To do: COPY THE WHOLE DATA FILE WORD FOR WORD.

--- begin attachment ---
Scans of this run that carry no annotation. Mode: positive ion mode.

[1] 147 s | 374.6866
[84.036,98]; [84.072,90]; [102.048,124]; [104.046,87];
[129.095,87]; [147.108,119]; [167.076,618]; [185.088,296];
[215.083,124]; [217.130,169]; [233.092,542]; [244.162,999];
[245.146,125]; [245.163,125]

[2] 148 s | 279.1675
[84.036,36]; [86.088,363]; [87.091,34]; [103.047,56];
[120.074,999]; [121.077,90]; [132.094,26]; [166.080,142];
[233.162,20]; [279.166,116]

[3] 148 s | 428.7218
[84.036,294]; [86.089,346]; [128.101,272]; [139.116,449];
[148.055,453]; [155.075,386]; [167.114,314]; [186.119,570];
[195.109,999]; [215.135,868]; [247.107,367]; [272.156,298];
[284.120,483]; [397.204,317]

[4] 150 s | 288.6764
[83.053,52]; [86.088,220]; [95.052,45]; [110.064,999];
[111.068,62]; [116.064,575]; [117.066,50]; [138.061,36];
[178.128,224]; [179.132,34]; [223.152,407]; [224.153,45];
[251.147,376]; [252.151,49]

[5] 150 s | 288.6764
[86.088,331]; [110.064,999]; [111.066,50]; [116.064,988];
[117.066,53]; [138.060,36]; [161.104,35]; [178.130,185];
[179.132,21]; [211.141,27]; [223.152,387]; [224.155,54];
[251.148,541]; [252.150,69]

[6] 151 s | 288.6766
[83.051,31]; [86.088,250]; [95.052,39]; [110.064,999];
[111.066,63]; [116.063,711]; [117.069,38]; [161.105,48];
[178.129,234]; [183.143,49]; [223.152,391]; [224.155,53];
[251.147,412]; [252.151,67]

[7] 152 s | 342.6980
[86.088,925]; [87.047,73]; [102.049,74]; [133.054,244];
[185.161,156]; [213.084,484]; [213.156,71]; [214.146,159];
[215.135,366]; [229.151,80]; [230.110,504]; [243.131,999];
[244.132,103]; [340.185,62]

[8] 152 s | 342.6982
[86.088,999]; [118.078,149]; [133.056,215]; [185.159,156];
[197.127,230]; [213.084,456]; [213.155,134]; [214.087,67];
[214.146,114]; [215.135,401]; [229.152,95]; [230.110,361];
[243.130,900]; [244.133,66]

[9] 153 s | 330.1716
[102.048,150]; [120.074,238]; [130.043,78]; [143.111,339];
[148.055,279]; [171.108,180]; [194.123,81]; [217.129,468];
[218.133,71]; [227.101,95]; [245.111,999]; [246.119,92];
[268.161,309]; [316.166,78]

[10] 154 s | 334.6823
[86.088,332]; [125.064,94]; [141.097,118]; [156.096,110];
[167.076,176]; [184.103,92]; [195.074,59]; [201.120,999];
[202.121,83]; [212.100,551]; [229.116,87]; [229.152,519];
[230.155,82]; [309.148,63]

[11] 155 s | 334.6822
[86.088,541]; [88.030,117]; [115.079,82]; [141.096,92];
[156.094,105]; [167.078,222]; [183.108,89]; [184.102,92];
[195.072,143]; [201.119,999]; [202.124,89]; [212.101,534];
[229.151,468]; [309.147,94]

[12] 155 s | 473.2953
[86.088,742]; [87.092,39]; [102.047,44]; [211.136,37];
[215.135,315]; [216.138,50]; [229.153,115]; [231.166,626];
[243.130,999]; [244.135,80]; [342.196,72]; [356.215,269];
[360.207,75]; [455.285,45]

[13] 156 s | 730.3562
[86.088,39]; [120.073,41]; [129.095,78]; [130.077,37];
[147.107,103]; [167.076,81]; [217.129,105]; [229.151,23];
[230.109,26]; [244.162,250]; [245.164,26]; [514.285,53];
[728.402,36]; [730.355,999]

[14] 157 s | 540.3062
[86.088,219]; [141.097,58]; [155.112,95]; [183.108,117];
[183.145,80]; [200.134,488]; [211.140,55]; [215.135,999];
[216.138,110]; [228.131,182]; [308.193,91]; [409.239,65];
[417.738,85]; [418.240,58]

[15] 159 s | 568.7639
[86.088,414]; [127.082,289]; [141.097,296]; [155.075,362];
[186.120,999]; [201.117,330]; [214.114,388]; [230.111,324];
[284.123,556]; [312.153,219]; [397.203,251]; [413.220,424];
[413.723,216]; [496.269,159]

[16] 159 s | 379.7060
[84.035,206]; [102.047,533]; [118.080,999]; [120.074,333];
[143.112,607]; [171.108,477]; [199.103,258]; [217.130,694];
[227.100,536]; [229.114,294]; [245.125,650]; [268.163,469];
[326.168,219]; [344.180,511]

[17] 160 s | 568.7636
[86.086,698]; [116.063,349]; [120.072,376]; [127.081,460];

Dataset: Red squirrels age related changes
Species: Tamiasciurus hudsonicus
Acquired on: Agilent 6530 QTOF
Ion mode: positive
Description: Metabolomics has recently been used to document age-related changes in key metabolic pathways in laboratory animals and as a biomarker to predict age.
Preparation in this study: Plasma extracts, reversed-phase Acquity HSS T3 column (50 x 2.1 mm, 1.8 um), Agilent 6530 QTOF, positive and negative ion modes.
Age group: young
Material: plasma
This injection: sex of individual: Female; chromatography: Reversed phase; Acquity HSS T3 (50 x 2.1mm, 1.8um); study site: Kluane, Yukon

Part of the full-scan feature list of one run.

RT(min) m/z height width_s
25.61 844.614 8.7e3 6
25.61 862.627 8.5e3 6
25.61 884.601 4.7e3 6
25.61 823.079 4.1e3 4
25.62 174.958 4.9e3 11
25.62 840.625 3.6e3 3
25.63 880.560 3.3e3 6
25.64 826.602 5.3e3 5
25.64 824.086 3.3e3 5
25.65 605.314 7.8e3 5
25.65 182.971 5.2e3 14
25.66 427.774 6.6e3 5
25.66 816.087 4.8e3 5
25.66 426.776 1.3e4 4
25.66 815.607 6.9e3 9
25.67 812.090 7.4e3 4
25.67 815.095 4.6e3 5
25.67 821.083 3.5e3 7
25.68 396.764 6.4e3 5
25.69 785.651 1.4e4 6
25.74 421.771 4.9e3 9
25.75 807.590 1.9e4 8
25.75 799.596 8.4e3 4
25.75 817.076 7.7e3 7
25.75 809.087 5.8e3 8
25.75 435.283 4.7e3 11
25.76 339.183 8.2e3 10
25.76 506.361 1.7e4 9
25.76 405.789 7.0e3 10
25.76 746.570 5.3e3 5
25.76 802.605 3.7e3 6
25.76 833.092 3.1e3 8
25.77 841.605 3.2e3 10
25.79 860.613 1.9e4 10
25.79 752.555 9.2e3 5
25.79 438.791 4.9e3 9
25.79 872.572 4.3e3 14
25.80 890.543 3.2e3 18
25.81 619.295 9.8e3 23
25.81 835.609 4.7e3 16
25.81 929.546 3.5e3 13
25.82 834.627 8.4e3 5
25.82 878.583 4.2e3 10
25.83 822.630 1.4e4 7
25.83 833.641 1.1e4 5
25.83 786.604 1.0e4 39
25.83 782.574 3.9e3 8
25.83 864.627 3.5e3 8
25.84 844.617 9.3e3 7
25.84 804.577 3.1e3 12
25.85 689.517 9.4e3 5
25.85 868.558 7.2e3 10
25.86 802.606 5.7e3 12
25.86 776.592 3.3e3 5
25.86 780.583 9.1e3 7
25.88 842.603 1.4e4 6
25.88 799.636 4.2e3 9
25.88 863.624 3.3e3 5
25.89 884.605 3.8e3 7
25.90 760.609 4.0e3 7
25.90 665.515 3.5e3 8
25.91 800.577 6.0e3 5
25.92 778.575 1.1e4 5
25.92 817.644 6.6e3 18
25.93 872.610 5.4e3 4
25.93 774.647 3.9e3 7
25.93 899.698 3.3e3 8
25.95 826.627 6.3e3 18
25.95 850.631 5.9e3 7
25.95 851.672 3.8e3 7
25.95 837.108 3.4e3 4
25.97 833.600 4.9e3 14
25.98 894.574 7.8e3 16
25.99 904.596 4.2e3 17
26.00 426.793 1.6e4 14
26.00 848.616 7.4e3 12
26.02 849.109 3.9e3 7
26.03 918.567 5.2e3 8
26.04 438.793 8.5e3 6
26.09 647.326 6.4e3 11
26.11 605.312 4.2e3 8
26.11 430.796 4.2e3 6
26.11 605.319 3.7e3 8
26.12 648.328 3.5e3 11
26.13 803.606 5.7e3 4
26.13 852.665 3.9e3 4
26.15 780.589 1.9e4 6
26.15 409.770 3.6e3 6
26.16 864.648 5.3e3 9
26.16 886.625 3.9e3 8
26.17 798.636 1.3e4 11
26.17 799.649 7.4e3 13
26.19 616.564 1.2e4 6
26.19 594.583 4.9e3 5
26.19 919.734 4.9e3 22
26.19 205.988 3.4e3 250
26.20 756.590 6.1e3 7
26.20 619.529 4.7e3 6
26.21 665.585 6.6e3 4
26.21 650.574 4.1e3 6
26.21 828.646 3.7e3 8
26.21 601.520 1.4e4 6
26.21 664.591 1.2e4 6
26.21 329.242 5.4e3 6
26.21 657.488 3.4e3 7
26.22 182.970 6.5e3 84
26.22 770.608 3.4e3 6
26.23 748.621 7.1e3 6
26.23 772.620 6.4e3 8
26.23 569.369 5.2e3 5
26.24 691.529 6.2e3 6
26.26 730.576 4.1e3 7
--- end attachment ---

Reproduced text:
Scans of this run that carry no annotation. Mode: positive ion mode.

[1] 147 s | 374.6866
[84.036,98]; [84.072,90]; [102.048,124]; [104.046,87];
[129.095,87]; [147.108,119]; [167.076,618]; [185.088,296];
[215.083,124]; [217.130,169]; [233.092,542]; [244.162,999];
[245.146,125]; [245.163,125]

[2] 148 s | 279.1675
[84.036,36]; [86.088,363]; [87.091,34]; [103.047,56];
[120.074,999]; [121.077,90]; [132.094,26]; [166.080,142];
[233.162,20]; [279.166,116]

[3] 148 s | 428.7218
[84.036,294]; [86.089,346]; [128.101,272]; [139.116,449];
[148.055,453]; [155.075,386]; [167.114,314]; [186.119,570];
[195.109,999]; [215.135,868]; [247.107,367]; [272.156,298];
[284.120,483]; [397.204,317]

[4] 150 s | 288.6764
[83.053,52]; [86.088,220]; [95.052,45]; [110.064,999];
[111.068,62]; [116.064,575]; [117.066,50]; [138.061,36];
[178.128,224]; [179.132,34]; [223.152,407]; [224.153,45];
[251.147,376]; [252.151,49]

[5] 150 s | 288.6764
[86.088,331]; [110.064,999]; [111.066,50]; [116.064,988];
[117.066,53]; [138.060,36]; [161.104,35]; [178.130,185];
[179.132,21]; [211.141,27]; [223.152,387]; [224.155,54];
[251.148,541]; [252.150,69]

[6] 151 s | 288.6766
[83.051,31]; [86.088,250]; [95.052,39]; [110.064,999];
[111.066,63]; [116.063,711]; [117.069,38]; [161.105,48];
[178.129,234]; [183.143,49]; [223.152,391]; [224.155,53];
[251.147,412]; [252.151,67]

[7] 152 s | 342.6980
[86.088,925]; [87.047,73]; [102.049,74]; [133.054,244];
[185.161,156]; [213.084,484]; [213.156,71]; [214.146,159];
[215.135,366]; [229.151,80]; [230.110,504]; [243.131,999];
[244.132,103]; [340.185,62]

[8] 152 s | 342.6982
[86.088,999]; [118.078,149]; [133.056,215]; [185.159,156];
[197.127,230]; [213.084,456]; [213.155,134]; [214.087,67];
[214.146,114]; [215.135,401]; [229.152,95]; [230.110,361];
[243.130,900]; [244.133,66]

[9] 153 s | 330.1716
[102.048,150]; [120.074,238]; [130.043,78]; [143.111,339];
[148.055,279]; [171.108,180]; [194.123,81]; [217.129,468];
[218.133,71]; [227.101,95]; [245.111,999]; [246.119,92];
[268.161,309]; [316.166,78]

[10] 154 s | 334.6823
[86.088,332]; [125.064,94]; [141.097,118]; [156.096,110];
[167.076,176]; [184.103,92]; [195.074,59]; [201.120,999];
[202.121,83]; [212.100,551]; [229.116,87]; [229.152,519];
[230.155,82]; [309.148,63]

[11] 155 s | 334.6822
[86.088,541]; [88.030,117]; [115.079,82]; [141.096,92];
[156.094,105]; [167.078,222]; [183.108,89]; [184.102,92];
[195.072,143]; [201.119,999]; [202.124,89]; [212.101,534];
[229.151,468]; [309.147,94]

[12] 155 s | 473.2953
[86.088,742]; [87.092,39]; [102.047,44]; [211.136,37];
[215.135,315]; [216.138,50]; [229.153,115]; [231.166,626];
[243.130,999]; [244.135,80]; [342.196,72]; [356.215,269];
[360.207,75]; [455.285,45]

[13] 156 s | 730.3562
[86.088,39]; [120.073,41]; [129.095,78]; [130.077,37];
[147.107,103]; [167.076,81]; [217.129,105]; [229.151,23];
[230.109,26]; [244.162,250]; [245.164,26]; [514.285,53];
[728.402,36]; [730.355,999]

[14] 157 s | 540.3062
[86.088,219]; [141.097,58]; [155.112,95]; [183.108,117];
[183.145,80]; [200.134,488]; [211.140,55]; [215.135,999];
[216.138,110]; [228.131,182]; [308.193,91]; [409.239,65];
[417.738,85]; [418.240,58]

[15] 159 s | 568.7639
[86.088,414]; [127.082,289]; [141.097,296]; [155.075,362];
[186.120,999]; [201.117,330]; [214.114,388]; [230.111,324];
[284.123,556]; [312.153,219]; [397.203,251]; [413.220,424];
[413.723,216]; [496.269,159]

[16] 159 s | 379.7060
[84.035,206]; [102.047,533]; [118.080,999]; [120.074,333];
[143.112,607]; [171.108,477]; [199.103,258]; [217.130,694];
[227.100,536]; [229.114,294]; [245.125,650]; [268.163,469];
[326.168,219]; [344.180,511]

[17] 160 s | 568.7636
[86.086,698]; [116.063,349]; [120.072,376]; [127.081,460];

Dataset: Red squirrels age related changes
Species: Tamiasciurus hudsonicus
Acquired on: Agilent 6530 QTOF
Ion mode: positive
Description: Metabolomics has recently been used to document age-related changes in key metabolic pathways in laboratory animals and as a biomarker to predict age.
Preparation in this study: Plasma extracts, reversed-phase Acquity HSS T3 column (50 x 2.1 mm, 1.8 um), Agilent 6530 QTOF, positive and negative ion modes.
Age group: young
Material: plasma
This injection: sex of individual: Female; chromatography: Reversed phase; Acquity HSS T3 (50 x 2.1mm, 1.8um); study site: Kluane, Yukon

Part of the full-scan feature list of one run.

RT(min) m/z height width_s
25.61 844.614 8.7e3 6
25.61 862.627 8.5e3 6
25.61 884.601 4.7e3 6
25.61 823.079 4.1e3 4
25.62 174.958 4.9e3 11
25.62 840.625 3.6e3 3
25.63 880.560 3.3e3 6
25.64 826.602 5.3e3 5
25.64 824.086 3.3e3 5
25.65 605.314 7.8e3 5
25.65 182.971 5.2e3 14
25.66 427.774 6.6e3 5
25.66 816.087 4.8e3 5
25.66 426.776 1.3e4 4
25.66 815.607 6.9e3 9
25.67 812.090 7.4e3 4
25.67 815.095 4.6e3 5
25.67 821.083 3.5e3 7
25.68 396.764 6.4e3 5
25.69 785.651 1.4e4 6
25.74 421.771 4.9e3 9
25.75 807.590 1.9e4 8
25.75 799.596 8.4e3 4
25.75 817.076 7.7e3 7
25.75 809.087 5.8e3 8
25.75 435.283 4.7e3 11
25.76 339.183 8.2e3 10
25.76 506.361 1.7e4 9
25.76 405.789 7.0e3 10
25.76 746.570 5.3e3 5
25.76 802.605 3.7e3 6
25.76 833.092 3.1e3 8
25.77 841.605 3.2e3 10
25.79 860.613 1.9e4 10
25.79 752.555 9.2e3 5
25.79 438.791 4.9e3 9
25.79 872.572 4.3e3 14
25.80 890.543 3.2e3 18
25.81 619.295 9.8e3 23
25.81 835.609 4.7e3 16
25.81 929.546 3.5e3 13
25.82 834.627 8.4e3 5
25.82 878.583 4.2e3 10
25.83 822.630 1.4e4 7
25.83 833.641 1.1e4 5
25.83 786.604 1.0e4 39
25.83 782.574 3.9e3 8
25.83 864.627 3.5e3 8
25.84 844.617 9.3e3 7
25.84 804.577 3.1e3 12
25.85 689.517 9.4e3 5
25.85 868.558 7.2e3 10
25.86 802.606 5.7e3 12
25.86 776.592 3.3e3 5
25.86 780.583 9.1e3 7
25.88 842.603 1.4e4 6
25.88 799.636 4.2e3 9
25.88 863.624 3.3e3 5
25.89 884.605 3.8e3 7
25.90 760.609 4.0e3 7
25.90 665.515 3.5e3 8
25.91 800.577 6.0e3 5
25.92 778.575 1.1e4 5
25.92 817.644 6.6e3 18
25.93 872.610 5.4e3 4
25.93 774.647 3.9e3 7
25.93 899.698 3.3e3 8
25.95 826.627 6.3e3 18
25.95 850.631 5.9e3 7
25.95 851.672 3.8e3 7
25.95 837.108 3.4e3 4
25.97 833.600 4.9e3 14
25.98 894.574 7.8e3 16
25.99 904.596 4.2e3 17
26.00 426.793 1.6e4 14
26.00 848.616 7.4e3 12
26.02 849.109 3.9e3 7
26.03 918.567 5.2e3 8
26.04 438.793 8.5e3 6
26.09 647.326 6.4e3 11
26.11 605.312 4.2e3 8
26.11 430.796 4.2e3 6
26.11 605.319 3.7e3 8
26.12 648.328 3.5e3 11
26.13 803.606 5.7e3 4
26.13 852.665 3.9e3 4
26.15 780.589 1.9e4 6
26.15 409.770 3.6e3 6
26.16 864.648 5.3e3 9
26.16 886.625 3.9e3 8
26.17 798.636 1.3e4 11
26.17 799.649 7.4e3 13
26.19 616.564 1.2e4 6
26.19 594.583 4.9e3 5
26.19 919.734 4.9e3 22
26.19 205.988 3.4e3 250
26.20 756.590 6.1e3 7
26.20 619.529 4.7e3 6
26.21 665.585 6.6e3 4
26.21 650.574 4.1e3 6
26.21 828.646 3.7e3 8
26.21 601.520 1.4e4 6
26.21 664.591 1.2e4 6
26.21 329.242 5.4e3 6
26.21 657.488 3.4e3 7
26.22 182.970 6.5e3 84
26.22 770.608 3.4e3 6
26.23 748.621 7.1e3 6
26.23 772.620 6.4e3 8
26.23 569.369 5.2e3 5
26.24 691.529 6.2e3 6
26.26 730.576 4.1e3 7